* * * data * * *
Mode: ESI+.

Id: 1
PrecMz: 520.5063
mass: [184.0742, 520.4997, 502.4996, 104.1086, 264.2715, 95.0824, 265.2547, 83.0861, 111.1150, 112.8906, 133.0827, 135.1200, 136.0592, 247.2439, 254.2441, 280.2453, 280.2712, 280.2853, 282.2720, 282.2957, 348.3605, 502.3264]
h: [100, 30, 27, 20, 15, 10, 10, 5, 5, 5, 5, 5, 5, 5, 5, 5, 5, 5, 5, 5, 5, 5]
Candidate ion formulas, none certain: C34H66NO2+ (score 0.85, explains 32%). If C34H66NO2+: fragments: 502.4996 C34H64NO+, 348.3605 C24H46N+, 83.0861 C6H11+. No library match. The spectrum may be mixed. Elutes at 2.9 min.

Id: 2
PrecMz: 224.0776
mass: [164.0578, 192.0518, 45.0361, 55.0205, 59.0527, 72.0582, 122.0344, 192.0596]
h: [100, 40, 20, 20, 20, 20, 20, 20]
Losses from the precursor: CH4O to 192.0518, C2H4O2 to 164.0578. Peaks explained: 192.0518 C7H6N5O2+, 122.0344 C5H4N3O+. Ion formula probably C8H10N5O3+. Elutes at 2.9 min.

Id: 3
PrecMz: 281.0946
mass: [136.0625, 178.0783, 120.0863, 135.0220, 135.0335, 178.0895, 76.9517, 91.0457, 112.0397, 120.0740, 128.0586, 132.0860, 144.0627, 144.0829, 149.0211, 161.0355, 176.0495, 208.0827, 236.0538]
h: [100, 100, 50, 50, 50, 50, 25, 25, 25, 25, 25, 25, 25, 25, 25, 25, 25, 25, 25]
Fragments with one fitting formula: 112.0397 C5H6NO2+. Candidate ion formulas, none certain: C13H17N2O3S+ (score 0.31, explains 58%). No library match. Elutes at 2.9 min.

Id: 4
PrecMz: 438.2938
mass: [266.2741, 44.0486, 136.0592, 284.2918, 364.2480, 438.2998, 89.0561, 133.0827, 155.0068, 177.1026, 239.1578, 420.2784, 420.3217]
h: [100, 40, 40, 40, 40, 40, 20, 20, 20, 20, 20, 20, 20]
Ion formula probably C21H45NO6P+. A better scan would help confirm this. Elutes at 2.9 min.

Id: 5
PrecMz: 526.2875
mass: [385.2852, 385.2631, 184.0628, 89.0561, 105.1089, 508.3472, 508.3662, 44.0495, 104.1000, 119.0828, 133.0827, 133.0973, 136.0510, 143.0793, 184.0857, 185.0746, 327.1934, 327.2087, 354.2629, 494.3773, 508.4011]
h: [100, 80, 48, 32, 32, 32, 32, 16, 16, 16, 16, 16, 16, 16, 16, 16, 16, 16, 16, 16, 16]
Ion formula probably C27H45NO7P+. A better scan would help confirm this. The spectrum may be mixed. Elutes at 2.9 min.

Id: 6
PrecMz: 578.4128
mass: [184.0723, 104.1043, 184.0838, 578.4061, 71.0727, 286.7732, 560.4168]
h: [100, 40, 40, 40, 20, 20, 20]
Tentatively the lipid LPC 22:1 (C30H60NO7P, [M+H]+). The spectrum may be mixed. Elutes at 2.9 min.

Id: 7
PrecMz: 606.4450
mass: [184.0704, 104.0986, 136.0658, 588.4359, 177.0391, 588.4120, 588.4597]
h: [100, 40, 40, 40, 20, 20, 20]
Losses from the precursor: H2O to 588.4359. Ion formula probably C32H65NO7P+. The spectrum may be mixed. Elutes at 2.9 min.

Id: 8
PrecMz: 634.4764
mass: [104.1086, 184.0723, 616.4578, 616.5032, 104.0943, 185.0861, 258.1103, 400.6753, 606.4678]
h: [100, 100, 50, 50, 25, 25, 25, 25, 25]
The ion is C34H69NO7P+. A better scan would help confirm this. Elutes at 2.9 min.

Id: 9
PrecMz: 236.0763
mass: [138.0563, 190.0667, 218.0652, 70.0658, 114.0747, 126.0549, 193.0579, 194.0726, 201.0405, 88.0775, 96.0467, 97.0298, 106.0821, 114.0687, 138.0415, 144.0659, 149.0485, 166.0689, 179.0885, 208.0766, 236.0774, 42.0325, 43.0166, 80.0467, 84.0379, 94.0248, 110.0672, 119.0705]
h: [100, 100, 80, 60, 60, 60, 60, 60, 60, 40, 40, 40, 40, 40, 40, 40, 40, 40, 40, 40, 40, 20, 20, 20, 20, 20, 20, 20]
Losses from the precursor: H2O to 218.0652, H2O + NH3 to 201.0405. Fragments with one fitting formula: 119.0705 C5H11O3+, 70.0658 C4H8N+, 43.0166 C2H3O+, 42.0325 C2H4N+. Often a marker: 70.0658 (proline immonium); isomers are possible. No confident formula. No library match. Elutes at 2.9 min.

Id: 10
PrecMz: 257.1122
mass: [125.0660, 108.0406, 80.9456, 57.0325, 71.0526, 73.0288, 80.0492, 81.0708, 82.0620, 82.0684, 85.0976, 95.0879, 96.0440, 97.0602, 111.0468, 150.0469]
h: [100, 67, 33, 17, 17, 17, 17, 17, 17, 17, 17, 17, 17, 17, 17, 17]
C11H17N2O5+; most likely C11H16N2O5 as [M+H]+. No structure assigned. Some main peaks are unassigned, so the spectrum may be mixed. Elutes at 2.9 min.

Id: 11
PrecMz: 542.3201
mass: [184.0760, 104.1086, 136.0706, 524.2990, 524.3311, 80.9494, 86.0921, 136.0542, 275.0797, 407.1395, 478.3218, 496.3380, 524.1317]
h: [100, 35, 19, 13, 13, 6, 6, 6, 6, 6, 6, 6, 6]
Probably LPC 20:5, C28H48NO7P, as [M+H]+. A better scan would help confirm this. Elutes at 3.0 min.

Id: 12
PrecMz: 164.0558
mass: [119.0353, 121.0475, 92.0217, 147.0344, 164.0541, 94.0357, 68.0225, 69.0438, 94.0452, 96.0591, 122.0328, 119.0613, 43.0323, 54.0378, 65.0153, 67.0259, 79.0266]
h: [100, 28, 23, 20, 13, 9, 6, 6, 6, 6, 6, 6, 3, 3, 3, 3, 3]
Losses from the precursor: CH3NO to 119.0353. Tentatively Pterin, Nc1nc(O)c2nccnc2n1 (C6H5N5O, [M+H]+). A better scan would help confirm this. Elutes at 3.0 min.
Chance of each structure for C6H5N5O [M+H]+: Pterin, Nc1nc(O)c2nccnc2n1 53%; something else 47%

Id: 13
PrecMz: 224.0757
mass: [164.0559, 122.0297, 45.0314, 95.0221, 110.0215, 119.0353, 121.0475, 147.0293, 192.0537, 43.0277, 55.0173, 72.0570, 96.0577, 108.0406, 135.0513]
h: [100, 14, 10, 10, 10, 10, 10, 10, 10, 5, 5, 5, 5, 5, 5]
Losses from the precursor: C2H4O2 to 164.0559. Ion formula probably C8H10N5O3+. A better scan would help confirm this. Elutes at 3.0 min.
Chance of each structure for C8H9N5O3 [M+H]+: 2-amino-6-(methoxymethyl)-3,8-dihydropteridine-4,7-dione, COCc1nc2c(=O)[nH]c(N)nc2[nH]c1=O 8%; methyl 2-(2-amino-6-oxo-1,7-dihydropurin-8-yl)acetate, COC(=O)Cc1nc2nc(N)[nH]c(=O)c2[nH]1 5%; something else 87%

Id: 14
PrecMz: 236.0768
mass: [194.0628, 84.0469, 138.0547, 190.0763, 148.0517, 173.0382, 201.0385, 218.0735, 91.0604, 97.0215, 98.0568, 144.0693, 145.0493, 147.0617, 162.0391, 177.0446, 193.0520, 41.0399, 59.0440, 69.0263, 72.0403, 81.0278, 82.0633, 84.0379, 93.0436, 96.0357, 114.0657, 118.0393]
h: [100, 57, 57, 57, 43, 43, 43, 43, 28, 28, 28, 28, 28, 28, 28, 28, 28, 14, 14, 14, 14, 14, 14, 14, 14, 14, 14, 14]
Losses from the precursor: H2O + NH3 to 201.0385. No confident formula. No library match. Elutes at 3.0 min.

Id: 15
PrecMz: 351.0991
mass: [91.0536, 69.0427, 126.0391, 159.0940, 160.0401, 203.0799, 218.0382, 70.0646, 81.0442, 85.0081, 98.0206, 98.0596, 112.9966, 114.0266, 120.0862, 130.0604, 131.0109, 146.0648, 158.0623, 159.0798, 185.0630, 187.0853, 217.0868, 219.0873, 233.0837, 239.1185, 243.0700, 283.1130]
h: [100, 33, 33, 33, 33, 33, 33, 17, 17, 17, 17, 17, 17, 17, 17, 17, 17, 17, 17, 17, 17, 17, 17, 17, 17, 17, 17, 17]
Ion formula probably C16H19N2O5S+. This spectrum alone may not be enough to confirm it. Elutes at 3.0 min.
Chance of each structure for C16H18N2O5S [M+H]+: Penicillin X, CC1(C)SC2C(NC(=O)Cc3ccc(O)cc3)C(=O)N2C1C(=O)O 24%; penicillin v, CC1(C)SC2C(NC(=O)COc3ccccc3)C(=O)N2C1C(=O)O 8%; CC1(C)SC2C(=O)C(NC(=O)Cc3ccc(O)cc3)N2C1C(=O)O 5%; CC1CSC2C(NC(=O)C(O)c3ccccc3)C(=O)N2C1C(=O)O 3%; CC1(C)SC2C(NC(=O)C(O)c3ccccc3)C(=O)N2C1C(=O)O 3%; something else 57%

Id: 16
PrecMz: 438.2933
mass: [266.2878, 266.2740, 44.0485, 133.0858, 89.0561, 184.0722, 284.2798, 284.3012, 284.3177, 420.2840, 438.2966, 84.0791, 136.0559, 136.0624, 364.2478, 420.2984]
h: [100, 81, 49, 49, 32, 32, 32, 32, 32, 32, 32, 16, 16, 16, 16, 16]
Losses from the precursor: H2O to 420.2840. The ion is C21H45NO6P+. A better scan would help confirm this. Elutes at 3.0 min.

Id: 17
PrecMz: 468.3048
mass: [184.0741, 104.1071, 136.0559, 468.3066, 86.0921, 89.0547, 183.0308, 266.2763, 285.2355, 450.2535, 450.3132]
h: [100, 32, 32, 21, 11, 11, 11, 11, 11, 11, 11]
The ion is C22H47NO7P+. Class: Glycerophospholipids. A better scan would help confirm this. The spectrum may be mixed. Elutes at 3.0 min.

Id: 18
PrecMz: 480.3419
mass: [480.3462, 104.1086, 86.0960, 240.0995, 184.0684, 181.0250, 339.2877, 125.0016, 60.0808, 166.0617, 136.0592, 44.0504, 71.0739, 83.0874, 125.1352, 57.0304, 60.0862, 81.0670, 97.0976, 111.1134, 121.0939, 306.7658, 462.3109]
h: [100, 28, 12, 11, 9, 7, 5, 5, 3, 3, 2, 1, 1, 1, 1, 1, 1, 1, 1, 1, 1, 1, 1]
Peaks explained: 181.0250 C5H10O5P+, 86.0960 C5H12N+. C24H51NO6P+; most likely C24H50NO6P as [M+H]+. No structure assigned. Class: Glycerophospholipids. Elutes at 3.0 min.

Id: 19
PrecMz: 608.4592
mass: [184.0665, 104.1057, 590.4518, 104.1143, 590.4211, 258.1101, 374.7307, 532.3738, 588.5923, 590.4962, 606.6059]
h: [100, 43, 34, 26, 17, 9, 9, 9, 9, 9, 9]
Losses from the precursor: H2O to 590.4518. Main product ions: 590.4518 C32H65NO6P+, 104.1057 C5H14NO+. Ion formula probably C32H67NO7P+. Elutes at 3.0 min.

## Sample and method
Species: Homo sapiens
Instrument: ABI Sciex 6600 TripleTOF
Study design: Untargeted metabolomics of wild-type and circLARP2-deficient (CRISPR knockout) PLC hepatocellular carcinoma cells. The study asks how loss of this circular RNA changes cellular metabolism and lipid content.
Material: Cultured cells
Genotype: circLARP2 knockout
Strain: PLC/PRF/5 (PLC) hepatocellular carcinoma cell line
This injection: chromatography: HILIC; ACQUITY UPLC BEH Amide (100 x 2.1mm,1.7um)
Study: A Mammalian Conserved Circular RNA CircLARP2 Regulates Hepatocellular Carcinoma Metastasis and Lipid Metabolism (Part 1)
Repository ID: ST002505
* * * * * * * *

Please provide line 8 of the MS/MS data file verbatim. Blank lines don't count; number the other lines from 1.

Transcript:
PrecMz: 224.0776